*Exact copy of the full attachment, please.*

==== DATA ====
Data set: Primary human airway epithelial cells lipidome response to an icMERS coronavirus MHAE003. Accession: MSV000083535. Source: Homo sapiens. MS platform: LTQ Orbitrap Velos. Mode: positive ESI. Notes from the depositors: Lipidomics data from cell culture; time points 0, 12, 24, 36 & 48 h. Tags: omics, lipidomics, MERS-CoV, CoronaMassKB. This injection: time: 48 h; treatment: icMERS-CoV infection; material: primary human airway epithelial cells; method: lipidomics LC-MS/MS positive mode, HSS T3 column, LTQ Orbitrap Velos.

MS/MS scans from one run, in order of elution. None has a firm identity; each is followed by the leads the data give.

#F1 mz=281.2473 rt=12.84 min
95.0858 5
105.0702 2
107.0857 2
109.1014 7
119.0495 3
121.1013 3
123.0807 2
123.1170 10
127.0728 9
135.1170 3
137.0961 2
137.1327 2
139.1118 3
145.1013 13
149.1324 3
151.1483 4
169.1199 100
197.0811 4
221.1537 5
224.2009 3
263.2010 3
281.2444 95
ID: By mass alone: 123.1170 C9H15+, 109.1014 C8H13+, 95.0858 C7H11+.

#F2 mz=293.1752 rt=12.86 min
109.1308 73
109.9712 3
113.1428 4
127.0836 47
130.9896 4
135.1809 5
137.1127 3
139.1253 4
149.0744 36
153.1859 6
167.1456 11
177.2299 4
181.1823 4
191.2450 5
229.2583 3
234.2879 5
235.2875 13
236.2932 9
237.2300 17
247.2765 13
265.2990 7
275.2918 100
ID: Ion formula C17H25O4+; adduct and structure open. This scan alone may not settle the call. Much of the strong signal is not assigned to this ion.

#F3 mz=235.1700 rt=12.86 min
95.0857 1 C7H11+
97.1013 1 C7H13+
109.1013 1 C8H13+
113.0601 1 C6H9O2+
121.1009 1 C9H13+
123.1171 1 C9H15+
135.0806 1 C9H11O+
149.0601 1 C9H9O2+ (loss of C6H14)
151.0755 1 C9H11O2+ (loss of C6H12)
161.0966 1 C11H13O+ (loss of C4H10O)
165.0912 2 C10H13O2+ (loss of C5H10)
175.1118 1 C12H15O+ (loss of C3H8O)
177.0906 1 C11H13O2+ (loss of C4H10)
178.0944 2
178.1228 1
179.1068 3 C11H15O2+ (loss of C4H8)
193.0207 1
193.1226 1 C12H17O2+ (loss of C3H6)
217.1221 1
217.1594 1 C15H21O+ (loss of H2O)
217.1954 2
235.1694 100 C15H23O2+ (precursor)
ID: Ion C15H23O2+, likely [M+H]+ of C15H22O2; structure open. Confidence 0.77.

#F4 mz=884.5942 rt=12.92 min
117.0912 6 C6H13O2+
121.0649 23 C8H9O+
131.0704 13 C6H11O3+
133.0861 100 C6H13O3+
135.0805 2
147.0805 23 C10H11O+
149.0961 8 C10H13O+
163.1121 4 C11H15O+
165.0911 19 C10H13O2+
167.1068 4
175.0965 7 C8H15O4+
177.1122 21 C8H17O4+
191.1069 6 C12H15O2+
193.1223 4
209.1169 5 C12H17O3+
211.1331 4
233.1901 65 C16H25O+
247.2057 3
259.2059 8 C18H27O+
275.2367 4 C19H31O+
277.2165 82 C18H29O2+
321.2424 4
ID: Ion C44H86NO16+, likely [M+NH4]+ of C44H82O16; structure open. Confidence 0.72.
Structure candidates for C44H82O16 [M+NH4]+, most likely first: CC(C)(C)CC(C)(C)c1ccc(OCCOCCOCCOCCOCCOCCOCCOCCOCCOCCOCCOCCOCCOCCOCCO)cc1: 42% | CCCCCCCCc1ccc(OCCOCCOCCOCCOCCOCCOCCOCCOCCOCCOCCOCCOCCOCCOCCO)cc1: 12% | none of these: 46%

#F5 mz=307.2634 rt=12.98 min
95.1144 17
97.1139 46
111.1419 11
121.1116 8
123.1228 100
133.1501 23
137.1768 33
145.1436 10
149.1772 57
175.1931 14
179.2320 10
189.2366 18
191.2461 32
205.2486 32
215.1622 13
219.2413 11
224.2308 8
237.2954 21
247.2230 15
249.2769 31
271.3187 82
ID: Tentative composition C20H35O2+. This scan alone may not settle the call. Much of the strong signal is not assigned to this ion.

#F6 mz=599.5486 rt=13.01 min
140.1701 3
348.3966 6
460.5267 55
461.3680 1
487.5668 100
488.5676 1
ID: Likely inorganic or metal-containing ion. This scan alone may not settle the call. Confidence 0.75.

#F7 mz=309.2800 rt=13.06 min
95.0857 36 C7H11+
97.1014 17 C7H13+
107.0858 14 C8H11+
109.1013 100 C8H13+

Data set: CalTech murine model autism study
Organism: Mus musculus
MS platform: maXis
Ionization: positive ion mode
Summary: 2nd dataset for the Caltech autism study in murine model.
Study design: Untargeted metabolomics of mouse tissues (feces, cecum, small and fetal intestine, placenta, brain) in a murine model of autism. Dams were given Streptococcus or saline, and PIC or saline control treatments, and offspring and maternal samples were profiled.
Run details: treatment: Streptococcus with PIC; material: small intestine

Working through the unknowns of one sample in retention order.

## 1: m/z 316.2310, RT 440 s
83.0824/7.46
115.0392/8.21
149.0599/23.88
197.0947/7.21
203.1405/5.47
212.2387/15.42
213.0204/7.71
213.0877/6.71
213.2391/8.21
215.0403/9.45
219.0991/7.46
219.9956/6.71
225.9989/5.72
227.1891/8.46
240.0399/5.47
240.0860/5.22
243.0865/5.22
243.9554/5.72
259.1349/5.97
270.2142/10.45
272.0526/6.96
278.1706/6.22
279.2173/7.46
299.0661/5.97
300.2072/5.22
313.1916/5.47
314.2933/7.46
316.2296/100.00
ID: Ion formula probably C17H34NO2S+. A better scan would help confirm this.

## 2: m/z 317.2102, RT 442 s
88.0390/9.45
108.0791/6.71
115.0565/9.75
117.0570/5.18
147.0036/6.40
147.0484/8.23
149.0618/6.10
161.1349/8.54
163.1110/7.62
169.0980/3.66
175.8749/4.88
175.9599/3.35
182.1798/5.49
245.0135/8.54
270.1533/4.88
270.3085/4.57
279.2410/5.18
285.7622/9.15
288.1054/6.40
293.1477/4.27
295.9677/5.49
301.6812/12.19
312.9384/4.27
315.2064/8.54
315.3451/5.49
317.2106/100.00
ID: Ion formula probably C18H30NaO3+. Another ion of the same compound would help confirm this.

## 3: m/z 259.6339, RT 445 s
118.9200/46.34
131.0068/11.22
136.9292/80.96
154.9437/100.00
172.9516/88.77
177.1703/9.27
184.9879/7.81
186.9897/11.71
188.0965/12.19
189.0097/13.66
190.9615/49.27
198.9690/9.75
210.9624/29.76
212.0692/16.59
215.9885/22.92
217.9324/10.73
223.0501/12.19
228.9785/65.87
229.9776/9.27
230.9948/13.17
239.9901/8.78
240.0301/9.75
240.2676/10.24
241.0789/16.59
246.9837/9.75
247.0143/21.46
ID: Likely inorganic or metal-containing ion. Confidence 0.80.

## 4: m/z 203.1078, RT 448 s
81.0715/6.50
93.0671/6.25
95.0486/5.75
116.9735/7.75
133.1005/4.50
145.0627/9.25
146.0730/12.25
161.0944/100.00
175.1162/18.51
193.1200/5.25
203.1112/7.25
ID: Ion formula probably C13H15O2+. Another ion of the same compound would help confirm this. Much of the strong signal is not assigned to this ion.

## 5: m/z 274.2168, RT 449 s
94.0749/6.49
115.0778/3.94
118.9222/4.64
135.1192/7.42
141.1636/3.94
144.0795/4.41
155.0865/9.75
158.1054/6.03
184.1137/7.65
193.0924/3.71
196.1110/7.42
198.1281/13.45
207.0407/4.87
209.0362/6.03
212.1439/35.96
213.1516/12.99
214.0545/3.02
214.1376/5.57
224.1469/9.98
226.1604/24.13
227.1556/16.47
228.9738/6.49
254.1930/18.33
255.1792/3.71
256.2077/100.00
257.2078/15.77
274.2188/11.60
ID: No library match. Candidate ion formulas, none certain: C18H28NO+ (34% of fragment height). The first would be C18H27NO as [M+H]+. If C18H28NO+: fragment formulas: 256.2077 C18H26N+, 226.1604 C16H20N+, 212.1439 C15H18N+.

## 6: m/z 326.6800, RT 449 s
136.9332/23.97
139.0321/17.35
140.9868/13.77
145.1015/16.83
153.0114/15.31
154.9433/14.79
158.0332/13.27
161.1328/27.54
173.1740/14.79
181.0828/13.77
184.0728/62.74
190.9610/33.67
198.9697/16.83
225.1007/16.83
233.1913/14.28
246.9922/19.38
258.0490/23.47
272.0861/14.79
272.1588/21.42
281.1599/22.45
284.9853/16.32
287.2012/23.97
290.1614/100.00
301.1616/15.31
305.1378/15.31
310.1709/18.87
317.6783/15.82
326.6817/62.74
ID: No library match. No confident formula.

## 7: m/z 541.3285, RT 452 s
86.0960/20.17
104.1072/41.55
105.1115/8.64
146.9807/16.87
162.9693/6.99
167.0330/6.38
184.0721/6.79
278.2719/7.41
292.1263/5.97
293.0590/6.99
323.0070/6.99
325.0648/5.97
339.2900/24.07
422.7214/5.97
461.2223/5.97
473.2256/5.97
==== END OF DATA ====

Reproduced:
Data set: Primary human airway epithelial cells lipidome response to an icMERS coronavirus MHAE003. Accession: MSV000083535. Source: Homo sapiens. MS platform: LTQ Orbitrap Velos. Mode: positive ESI. Notes from the depositors: Lipidomics data from cell culture; time points 0, 12, 24, 36 & 48 h. Tags: omics, lipidomics, MERS-CoV, CoronaMassKB. This injection: time: 48 h; treatment: icMERS-CoV infection; material: primary human airway epithelial cells; method: lipidomics LC-MS/MS positive mode, HSS T3 column, LTQ Orbitrap Velos.

MS/MS scans from one run, in order of elution. None has a firm identity; each is followed by the leads the data give.

#F1 mz=281.2473 rt=12.84 min
95.0858 5
105.0702 2
107.0857 2
109.1014 7
119.0495 3
121.1013 3
123.0807 2
123.1170 10
127.0728 9
135.1170 3
137.0961 2
137.1327 2
139.1118 3
145.1013 13
149.1324 3
151.1483 4
169.1199 100
197.0811 4
221.1537 5
224.2009 3
263.2010 3
281.2444 95
ID: By mass alone: 123.1170 C9H15+, 109.1014 C8H13+, 95.0858 C7H11+.

#F2 mz=293.1752 rt=12.86 min
109.1308 73
109.9712 3
113.1428 4
127.0836 47
130.9896 4
135.1809 5
137.1127 3
139.1253 4
149.0744 36
153.1859 6
167.1456 11
177.2299 4
181.1823 4
191.2450 5
229.2583 3
234.2879 5
235.2875 13
236.2932 9
237.2300 17
247.2765 13
265.2990 7
275.2918 100
ID: Ion formula C17H25O4+; adduct and structure open. This scan alone may not settle the call. Much of the strong signal is not assigned to this ion.

#F3 mz=235.1700 rt=12.86 min
95.0857 1 C7H11+
97.1013 1 C7H13+
109.1013 1 C8H13+
113.0601 1 C6H9O2+
121.1009 1 C9H13+
123.1171 1 C9H15+
135.0806 1 C9H11O+
149.0601 1 C9H9O2+ (loss of C6H14)
151.0755 1 C9H11O2+ (loss of C6H12)
161.0966 1 C11H13O+ (loss of C4H10O)
165.0912 2 C10H13O2+ (loss of C5H10)
175.1118 1 C12H15O+ (loss of C3H8O)
177.0906 1 C11H13O2+ (loss of C4H10)
178.0944 2
178.1228 1
179.1068 3 C11H15O2+ (loss of C4H8)
193.0207 1
193.1226 1 C12H17O2+ (loss of C3H6)
217.1221 1
217.1594 1 C15H21O+ (loss of H2O)
217.1954 2
235.1694 100 C15H23O2+ (precursor)
ID: Ion C15H23O2+, likely [M+H]+ of C15H22O2; structure open. Confidence 0.77.

#F4 mz=884.5942 rt=12.92 min
117.0912 6 C6H13O2+
121.0649 23 C8H9O+
131.0704 13 C6H11O3+
133.0861 100 C6H13O3+
135.0805 2
147.0805 23 C10H11O+
149.0961 8 C10H13O+
163.1121 4 C11H15O+
165.0911 19 C10H13O2+
167.1068 4
175.0965 7 C8H15O4+
177.1122 21 C8H17O4+
191.1069 6 C12H15O2+
193.1223 4
209.1169 5 C12H17O3+
211.1331 4
233.1901 65 C16H25O+
247.2057 3
259.2059 8 C18H27O+
275.2367 4 C19H31O+
277.2165 82 C18H29O2+
321.2424 4
ID: Ion C44H86NO16+, likely [M+NH4]+ of C44H82O16; structure open. Confidence 0.72.
Structure candidates for C44H82O16 [M+NH4]+, most likely first: CC(C)(C)CC(C)(C)c1ccc(OCCOCCOCCOCCOCCOCCOCCOCCOCCOCCOCCOCCOCCOCCOCCO)cc1: 42% | CCCCCCCCc1ccc(OCCOCCOCCOCCOCCOCCOCCOCCOCCOCCOCCOCCOCCOCCOCCO)cc1: 12% | none of these: 46%

#F5 mz=307.2634 rt=12.98 min
95.1144 17
97.1139 46
111.1419 11
121.1116 8
123.1228 100
133.1501 23
137.1768 33
145.1436 10
149.1772 57
175.1931 14
179.2320 10
189.2366 18
191.2461 32
205.2486 32
215.1622 13
219.2413 11
224.2308 8
237.2954 21
247.2230 15
249.2769 31
271.3187 82
ID: Tentative composition C20H35O2+. This scan alone may not settle the call. Much of the strong signal is not assigned to this ion.

#F6 mz=599.5486 rt=13.01 min
140.1701 3
348.3966 6
460.5267 55
461.3680 1
487.5668 100
488.5676 1
ID: Likely inorganic or metal-containing ion. This scan alone may not settle the call. Confidence 0.75.

#F7 mz=309.2800 rt=13.06 min
95.0857 36 C7H11+
97.1014 17 C7H13+
107.0858 14 C8H11+
109.1013 100 C8H13+

Data set: CalTech murine model autism study
Organism: Mus musculus
MS platform: maXis
Ionization: positive ion mode
Summary: 2nd dataset for the Caltech autism study in murine model.
Study design: Untargeted metabolomics of mouse tissues (feces, cecum, small and fetal intestine, placenta, brain) in a murine model of autism. Dams were given Streptococcus or saline, and PIC or saline control treatments, and offspring and maternal samples were profiled.
Run details: treatment: Streptococcus with PIC; material: small intestine

Working through the unknowns of one sample in retention order.

## 1: m/z 316.2310, RT 440 s
83.0824/7.46
115.0392/8.21
149.0599/23.88
197.0947/7.21
203.1405/5.47
212.2387/15.42
213.0204/7.71
213.0877/6.71
213.2391/8.21
215.0403/9.45
219.0991/7.46
219.9956/6.71
225.9989/5.72
227.1891/8.46
240.0399/5.47
240.0860/5.22
243.0865/5.22
243.9554/5.72
259.1349/5.97
270.2142/10.45
272.0526/6.96
278.1706/6.22
279.2173/7.46
299.0661/5.97
300.2072/5.22
313.1916/5.47
314.2933/7.46
316.2296/100.00
ID: Ion formula probably C17H34NO2S+. A better scan would help confirm this.

## 2: m/z 317.2102, RT 442 s
88.0390/9.45
108.0791/6.71
115.0565/9.75
117.0570/5.18
147.0036/6.40
147.0484/8.23
149.0618/6.10
161.1349/8.54
163.1110/7.62
169.0980/3.66
175.8749/4.88
175.9599/3.35
182.1798/5.49
245.0135/8.54
270.1533/4.88
270.3085/4.57
279.2410/5.18
285.7622/9.15
288.1054/6.40
293.1477/4.27
295.9677/5.49
301.6812/12.19
312.9384/4.27
315.2064/8.54
315.3451/5.49
317.2106/100.00
ID: Ion formula probably C18H30NaO3+. Another ion of the same compound would help confirm this.

## 3: m/z 259.6339, RT 445 s
118.9200/46.34
131.0068/11.22
136.9292/80.96
154.9437/100.00
172.9516/88.77
177.1703/9.27
184.9879/7.81
186.9897/11.71
188.0965/12.19
189.0097/13.66
190.9615/49.27
198.9690/9.75
210.9624/29.76
212.0692/16.59
215.9885/22.92
217.9324/10.73
223.0501/12.19
228.9785/65.87
229.9776/9.27
230.9948/13.17
239.9901/8.78
240.0301/9.75
240.2676/10.24
241.0789/16.59
246.9837/9.75
247.0143/21.46
ID: Likely inorganic or metal-containing ion. Confidence 0.80.

## 4: m/z 203.1078, RT 448 s
81.0715/6.50
93.0671/6.25
95.0486/5.75
116.9735/7.75
133.1005/4.50
145.0627/9.25
146.0730/12.25
161.0944/100.00
175.1162/18.51
193.1200/5.25
203.1112/7.25
ID: Ion formula probably C13H15O2+. Another ion of the same compound would help confirm this. Much of the strong signal is not assigned to this ion.

## 5: m/z 274.2168, RT 449 s
94.0749/6.49
115.0778/3.94
118.9222/4.64
135.1192/7.42
141.1636/3.94
144.0795/4.41
155.0865/9.75
158.1054/6.03
184.1137/7.65
193.0924/3.71
196.1110/7.42
198.1281/13.45
207.0407/4.87
209.0362/6.03
212.1439/35.96
213.1516/12.99
214.0545/3.02
214.1376/5.57
224.1469/9.98
226.1604/24.13
227.1556/16.47
228.9738/6.49
254.1930/18.33
255.1792/3.71
256.2077/100.00
257.2078/15.77
274.2188/11.60
ID: No library match. Candidate ion formulas, none certain: C18H28NO+ (34% of fragment height). The first would be C18H27NO as [M+H]+. If C18H28NO+: fragment formulas: 256.2077 C18H26N+, 226.1604 C16H20N+, 212.1439 C15H18N+.

## 6: m/z 326.6800, RT 449 s
136.9332/23.97
139.0321/17.35
140.9868/13.77
145.1015/16.83
153.0114/15.31
154.9433/14.79
158.0332/13.27
161.1328/27.54
173.1740/14.79
181.0828/13.77
184.0728/62.74
190.9610/33.67
198.9697/16.83
225.1007/16.83
233.1913/14.28
246.9922/19.38
258.0490/23.47
272.0861/14.79
272.1588/21.42
281.1599/22.45
284.9853/16.32
287.2012/23.97
290.1614/100.00
301.1616/15.31
305.1378/15.31
310.1709/18.87
317.6783/15.82
326.6817/62.74
ID: No library match. No confident formula.

## 7: m/z 541.3285, RT 452 s
86.0960/20.17
104.1072/41.55
105.1115/8.64
146.9807/16.87
162.9693/6.99
167.0330/6.38
184.0721/6.79
278.2719/7.41
292.1263/5.97
293.0590/6.99
323.0070/6.99
325.0648/5.97
339.2900/24.07
422.7214/5.97
461.2223/5.97
473.2256/5.97